How many minutes a day do you think about trash? A couple of minutes while taking it to the dumpster? Ten minutes while figuring out how to dispose your old smartphone or whether the plastic lid from your morning coffee is recyclable? For most people it doesn’t get any further than that. But then, there are others who have made thinking about trash an essential part of their life. Now some of them are inspiring thousands of people from all over the world to try a zero-waste lifestyle on their own.
Take Bea Johnson, who is originally from France but now lives in the US. A decade ago she was a typical consumer. She was overwhelmed with the items all around the house. Like most other people, she would dump a few bags into the trash each week. But at one point something changed. The mother of two is now highly adept at preventing trash by adhering to the 5R’s.
“Refuse, Reduce, Reuse, Recycle, Rot (and only in that order) is my family’s secret to reducing its annual trash to a jar since 2008” says Johnson. And many people listen. Her social media followers have surpassed 300,000 and The New York Times has called her “The Priestess of Waste-Free Living”. You can find tips on zero-waste shopping, hygiene, travel and every other aspect of life on her blog or in the book called Zero Waste Home, which has been translated into over 20 languages.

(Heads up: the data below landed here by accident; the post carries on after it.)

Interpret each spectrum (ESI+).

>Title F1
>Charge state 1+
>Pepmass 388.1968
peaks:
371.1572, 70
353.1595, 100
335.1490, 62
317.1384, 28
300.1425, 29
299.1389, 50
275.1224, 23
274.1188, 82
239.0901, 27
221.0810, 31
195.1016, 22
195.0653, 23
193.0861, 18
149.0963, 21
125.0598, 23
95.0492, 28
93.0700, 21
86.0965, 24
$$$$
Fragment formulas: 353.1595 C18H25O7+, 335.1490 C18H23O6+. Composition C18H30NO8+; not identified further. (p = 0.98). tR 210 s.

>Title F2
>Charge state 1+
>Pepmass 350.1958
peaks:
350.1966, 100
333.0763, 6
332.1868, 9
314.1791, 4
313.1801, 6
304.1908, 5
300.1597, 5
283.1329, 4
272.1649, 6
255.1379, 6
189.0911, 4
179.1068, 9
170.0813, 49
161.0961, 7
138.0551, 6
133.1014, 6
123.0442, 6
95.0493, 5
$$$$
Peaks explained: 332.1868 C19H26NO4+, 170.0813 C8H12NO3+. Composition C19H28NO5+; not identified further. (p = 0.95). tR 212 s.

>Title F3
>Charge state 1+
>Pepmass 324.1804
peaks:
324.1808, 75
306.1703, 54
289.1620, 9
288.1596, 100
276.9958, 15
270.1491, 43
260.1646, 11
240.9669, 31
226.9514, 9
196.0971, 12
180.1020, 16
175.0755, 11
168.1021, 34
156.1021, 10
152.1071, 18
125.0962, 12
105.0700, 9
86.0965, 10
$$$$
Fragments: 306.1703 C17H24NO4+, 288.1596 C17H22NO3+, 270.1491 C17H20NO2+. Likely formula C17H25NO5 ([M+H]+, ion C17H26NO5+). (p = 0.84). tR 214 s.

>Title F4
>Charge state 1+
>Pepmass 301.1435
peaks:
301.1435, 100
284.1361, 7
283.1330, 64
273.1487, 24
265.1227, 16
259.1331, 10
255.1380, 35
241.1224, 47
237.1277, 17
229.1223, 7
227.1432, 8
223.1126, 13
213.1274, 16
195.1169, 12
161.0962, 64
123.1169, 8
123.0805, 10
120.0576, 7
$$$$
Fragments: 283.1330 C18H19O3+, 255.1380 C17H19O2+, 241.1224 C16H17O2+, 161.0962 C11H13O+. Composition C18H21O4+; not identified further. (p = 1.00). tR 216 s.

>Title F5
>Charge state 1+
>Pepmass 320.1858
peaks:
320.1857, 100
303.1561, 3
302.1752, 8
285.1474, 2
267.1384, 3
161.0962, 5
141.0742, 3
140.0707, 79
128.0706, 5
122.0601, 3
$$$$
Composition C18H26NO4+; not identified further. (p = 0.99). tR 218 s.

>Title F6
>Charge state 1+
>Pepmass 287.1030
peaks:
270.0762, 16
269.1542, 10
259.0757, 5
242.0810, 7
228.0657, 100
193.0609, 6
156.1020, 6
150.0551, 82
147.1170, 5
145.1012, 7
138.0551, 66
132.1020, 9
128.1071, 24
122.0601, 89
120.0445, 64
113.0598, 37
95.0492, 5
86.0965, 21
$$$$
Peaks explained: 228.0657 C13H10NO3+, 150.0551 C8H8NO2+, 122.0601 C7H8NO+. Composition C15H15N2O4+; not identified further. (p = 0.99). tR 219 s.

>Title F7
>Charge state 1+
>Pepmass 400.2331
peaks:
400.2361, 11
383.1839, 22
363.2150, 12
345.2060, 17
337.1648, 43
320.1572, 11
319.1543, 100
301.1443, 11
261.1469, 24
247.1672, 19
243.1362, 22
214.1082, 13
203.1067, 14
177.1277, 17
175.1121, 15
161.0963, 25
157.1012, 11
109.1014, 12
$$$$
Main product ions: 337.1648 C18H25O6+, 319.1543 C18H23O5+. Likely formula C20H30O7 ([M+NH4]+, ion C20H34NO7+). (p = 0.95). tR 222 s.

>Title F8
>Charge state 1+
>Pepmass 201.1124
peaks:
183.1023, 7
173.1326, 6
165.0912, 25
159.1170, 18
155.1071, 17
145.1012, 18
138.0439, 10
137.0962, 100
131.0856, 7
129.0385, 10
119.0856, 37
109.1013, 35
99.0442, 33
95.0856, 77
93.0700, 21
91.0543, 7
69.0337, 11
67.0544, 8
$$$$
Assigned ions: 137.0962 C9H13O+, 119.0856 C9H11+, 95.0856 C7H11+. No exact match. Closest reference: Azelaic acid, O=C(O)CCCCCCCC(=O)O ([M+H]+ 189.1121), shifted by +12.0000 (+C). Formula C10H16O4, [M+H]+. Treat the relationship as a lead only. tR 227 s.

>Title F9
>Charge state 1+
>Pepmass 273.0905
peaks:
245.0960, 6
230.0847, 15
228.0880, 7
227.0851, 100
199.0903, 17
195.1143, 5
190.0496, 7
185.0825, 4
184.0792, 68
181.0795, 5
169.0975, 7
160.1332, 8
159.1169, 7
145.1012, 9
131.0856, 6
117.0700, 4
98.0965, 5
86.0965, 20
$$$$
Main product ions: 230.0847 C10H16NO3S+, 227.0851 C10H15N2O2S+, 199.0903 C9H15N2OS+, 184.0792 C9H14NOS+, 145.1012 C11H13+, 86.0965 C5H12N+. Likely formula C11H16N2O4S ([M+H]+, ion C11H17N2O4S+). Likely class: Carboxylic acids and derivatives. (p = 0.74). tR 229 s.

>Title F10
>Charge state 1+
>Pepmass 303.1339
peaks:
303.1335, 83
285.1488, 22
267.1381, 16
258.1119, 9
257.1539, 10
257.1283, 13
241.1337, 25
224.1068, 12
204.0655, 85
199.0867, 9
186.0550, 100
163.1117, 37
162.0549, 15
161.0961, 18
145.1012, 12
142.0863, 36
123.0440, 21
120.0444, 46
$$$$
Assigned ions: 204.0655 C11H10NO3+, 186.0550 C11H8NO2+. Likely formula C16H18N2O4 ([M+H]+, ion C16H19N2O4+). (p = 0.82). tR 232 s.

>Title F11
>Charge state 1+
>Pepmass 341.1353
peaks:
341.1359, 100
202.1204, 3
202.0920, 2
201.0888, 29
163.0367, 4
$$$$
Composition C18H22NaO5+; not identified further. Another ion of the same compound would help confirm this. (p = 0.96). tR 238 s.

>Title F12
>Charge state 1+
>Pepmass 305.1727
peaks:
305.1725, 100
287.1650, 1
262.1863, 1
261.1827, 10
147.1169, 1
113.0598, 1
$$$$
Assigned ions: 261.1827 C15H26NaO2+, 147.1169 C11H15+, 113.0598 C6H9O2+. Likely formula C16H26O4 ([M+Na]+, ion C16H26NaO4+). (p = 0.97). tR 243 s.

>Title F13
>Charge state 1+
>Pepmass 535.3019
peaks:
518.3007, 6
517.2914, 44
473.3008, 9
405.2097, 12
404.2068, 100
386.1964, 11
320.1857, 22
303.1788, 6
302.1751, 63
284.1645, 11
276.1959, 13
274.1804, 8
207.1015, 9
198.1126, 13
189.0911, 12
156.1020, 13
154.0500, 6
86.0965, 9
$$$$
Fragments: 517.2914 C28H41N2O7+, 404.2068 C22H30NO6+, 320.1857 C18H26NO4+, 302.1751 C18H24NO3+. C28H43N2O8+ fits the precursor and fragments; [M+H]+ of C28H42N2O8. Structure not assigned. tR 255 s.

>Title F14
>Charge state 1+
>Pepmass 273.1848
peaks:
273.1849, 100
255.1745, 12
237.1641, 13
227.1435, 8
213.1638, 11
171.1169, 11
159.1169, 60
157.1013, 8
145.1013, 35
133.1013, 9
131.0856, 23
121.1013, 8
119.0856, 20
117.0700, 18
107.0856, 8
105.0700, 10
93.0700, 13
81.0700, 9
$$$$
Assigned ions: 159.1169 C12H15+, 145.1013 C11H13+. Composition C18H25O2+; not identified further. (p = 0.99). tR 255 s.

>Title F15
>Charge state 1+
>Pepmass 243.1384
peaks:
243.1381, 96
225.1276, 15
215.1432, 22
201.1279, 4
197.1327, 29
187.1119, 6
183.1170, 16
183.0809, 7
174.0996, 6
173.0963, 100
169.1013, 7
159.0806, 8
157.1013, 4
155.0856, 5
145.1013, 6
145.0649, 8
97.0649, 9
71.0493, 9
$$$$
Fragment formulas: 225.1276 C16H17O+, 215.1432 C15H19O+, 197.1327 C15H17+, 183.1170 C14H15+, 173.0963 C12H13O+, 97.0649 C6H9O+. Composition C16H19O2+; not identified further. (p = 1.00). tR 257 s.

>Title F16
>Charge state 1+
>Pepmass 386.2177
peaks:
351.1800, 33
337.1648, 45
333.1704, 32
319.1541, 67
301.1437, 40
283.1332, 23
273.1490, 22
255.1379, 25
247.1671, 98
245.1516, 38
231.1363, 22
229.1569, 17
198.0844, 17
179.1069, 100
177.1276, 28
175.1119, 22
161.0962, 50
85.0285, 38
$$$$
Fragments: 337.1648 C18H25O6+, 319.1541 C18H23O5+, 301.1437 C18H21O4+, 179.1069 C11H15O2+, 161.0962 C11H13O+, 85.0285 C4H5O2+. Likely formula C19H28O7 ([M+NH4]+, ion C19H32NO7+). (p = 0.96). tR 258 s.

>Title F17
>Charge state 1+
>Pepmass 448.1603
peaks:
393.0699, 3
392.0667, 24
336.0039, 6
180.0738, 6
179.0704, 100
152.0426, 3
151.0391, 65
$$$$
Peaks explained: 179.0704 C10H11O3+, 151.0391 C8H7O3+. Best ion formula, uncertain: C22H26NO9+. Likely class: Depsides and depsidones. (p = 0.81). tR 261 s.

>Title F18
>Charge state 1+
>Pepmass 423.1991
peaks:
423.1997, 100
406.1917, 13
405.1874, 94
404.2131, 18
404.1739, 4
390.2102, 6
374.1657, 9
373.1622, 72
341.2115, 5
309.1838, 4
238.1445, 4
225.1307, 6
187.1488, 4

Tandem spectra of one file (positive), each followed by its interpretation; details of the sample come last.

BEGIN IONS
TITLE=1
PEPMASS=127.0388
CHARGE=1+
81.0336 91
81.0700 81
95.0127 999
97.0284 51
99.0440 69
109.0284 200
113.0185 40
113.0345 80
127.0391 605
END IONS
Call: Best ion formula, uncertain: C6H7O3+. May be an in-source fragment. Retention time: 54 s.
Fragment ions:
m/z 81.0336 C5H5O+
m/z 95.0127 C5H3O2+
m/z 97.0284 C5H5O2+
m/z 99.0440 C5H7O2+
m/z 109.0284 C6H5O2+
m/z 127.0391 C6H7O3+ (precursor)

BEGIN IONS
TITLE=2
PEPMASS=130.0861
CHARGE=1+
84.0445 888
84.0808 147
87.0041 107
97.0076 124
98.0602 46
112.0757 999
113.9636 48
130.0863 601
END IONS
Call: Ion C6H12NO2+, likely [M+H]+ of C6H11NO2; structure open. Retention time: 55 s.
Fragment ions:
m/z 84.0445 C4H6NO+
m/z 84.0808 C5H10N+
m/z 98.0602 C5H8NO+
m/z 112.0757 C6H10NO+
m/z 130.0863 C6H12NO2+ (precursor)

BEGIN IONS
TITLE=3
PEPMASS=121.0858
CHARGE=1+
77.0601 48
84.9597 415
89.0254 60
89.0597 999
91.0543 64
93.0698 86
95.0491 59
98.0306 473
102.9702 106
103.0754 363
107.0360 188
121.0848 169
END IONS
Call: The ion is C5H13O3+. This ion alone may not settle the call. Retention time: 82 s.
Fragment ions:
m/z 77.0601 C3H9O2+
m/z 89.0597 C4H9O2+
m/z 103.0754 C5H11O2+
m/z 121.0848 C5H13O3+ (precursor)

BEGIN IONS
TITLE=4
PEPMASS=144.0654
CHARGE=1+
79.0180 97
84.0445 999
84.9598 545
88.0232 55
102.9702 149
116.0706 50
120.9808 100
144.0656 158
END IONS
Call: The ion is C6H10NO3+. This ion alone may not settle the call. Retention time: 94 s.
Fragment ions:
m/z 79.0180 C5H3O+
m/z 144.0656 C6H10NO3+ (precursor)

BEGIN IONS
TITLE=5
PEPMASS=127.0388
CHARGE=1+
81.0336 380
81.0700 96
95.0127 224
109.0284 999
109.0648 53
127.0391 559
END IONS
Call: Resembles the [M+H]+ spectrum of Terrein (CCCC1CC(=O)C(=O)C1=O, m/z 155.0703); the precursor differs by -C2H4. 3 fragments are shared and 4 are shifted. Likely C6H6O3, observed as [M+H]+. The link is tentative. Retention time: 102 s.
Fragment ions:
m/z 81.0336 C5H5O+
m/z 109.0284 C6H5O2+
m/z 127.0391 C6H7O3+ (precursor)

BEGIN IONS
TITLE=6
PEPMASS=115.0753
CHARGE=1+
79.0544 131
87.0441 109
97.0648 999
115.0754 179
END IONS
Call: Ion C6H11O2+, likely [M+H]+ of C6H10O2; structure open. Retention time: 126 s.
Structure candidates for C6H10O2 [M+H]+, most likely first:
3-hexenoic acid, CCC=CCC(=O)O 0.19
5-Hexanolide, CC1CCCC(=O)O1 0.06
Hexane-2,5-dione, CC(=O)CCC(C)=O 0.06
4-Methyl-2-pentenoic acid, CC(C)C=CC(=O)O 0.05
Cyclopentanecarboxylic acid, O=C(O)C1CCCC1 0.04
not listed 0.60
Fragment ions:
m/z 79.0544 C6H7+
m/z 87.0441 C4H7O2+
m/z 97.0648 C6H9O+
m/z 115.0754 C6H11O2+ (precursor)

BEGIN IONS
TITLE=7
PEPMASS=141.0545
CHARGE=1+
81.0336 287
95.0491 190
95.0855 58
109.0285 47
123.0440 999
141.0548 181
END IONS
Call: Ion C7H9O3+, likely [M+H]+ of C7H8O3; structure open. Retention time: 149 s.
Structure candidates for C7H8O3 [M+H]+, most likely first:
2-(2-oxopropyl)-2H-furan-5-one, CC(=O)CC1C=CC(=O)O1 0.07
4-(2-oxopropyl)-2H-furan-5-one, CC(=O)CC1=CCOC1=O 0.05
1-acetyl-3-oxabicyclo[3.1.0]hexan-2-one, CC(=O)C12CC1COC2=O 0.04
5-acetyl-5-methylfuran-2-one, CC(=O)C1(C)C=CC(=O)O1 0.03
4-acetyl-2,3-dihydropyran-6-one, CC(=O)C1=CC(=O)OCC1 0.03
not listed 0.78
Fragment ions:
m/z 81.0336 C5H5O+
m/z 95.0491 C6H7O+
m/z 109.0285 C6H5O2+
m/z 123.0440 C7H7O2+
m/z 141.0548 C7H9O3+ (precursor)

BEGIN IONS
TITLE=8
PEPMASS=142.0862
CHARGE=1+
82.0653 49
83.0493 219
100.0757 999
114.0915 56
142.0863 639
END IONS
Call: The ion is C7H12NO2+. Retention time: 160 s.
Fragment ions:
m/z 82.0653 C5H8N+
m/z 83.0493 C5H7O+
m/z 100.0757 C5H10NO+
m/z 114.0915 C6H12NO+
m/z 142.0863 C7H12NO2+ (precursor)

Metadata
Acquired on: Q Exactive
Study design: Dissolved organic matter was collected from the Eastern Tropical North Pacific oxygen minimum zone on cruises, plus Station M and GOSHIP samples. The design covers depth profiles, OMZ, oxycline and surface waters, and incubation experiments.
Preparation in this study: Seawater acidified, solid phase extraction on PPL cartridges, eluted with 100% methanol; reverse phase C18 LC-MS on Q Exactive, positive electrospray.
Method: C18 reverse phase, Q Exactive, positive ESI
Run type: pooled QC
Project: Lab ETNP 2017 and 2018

Recently Johnson returned from a tour around 16 countries and now she’s up for another one, this time to promote zero-waste philosophy in India, Australia, New Zealand and five more new countries.
Zero-waste options provide simple reference points and solutions. A straightforward hierarchy of choice and tips on the most essential choices to overcome wasteful consumption. Do you drink a lot of coffee? Bring your own cup to coffeehouses. Are you going to buy groceries? Take two large and a few smaller reusable bags and don’t forget your jars for liquids. Are you searching for a good toothbrush? Try one made from bamboo. Looking for inspiration? Over a million beautifully minimalist zero-waste lifestyle pictures on Instagram can be a good starting point to help you give it a try.
The trend has been catching on. A community of people exploring zero-waste lifestyles is growing exponentially. Zero-waste shops are opening in hundreds of places around the world, while the number of cities implementing zero-waste programs (often starting from the ground up) has surpassed 400 just in Europe. Many have achieved more than 80% recycling rates and five times lower waste production rates than the average across Europe.
And, while we still often hear that individual choice can change nothing for sustainability, these stories, told with beauty and elegance, show how simple individual choices can inspire real change.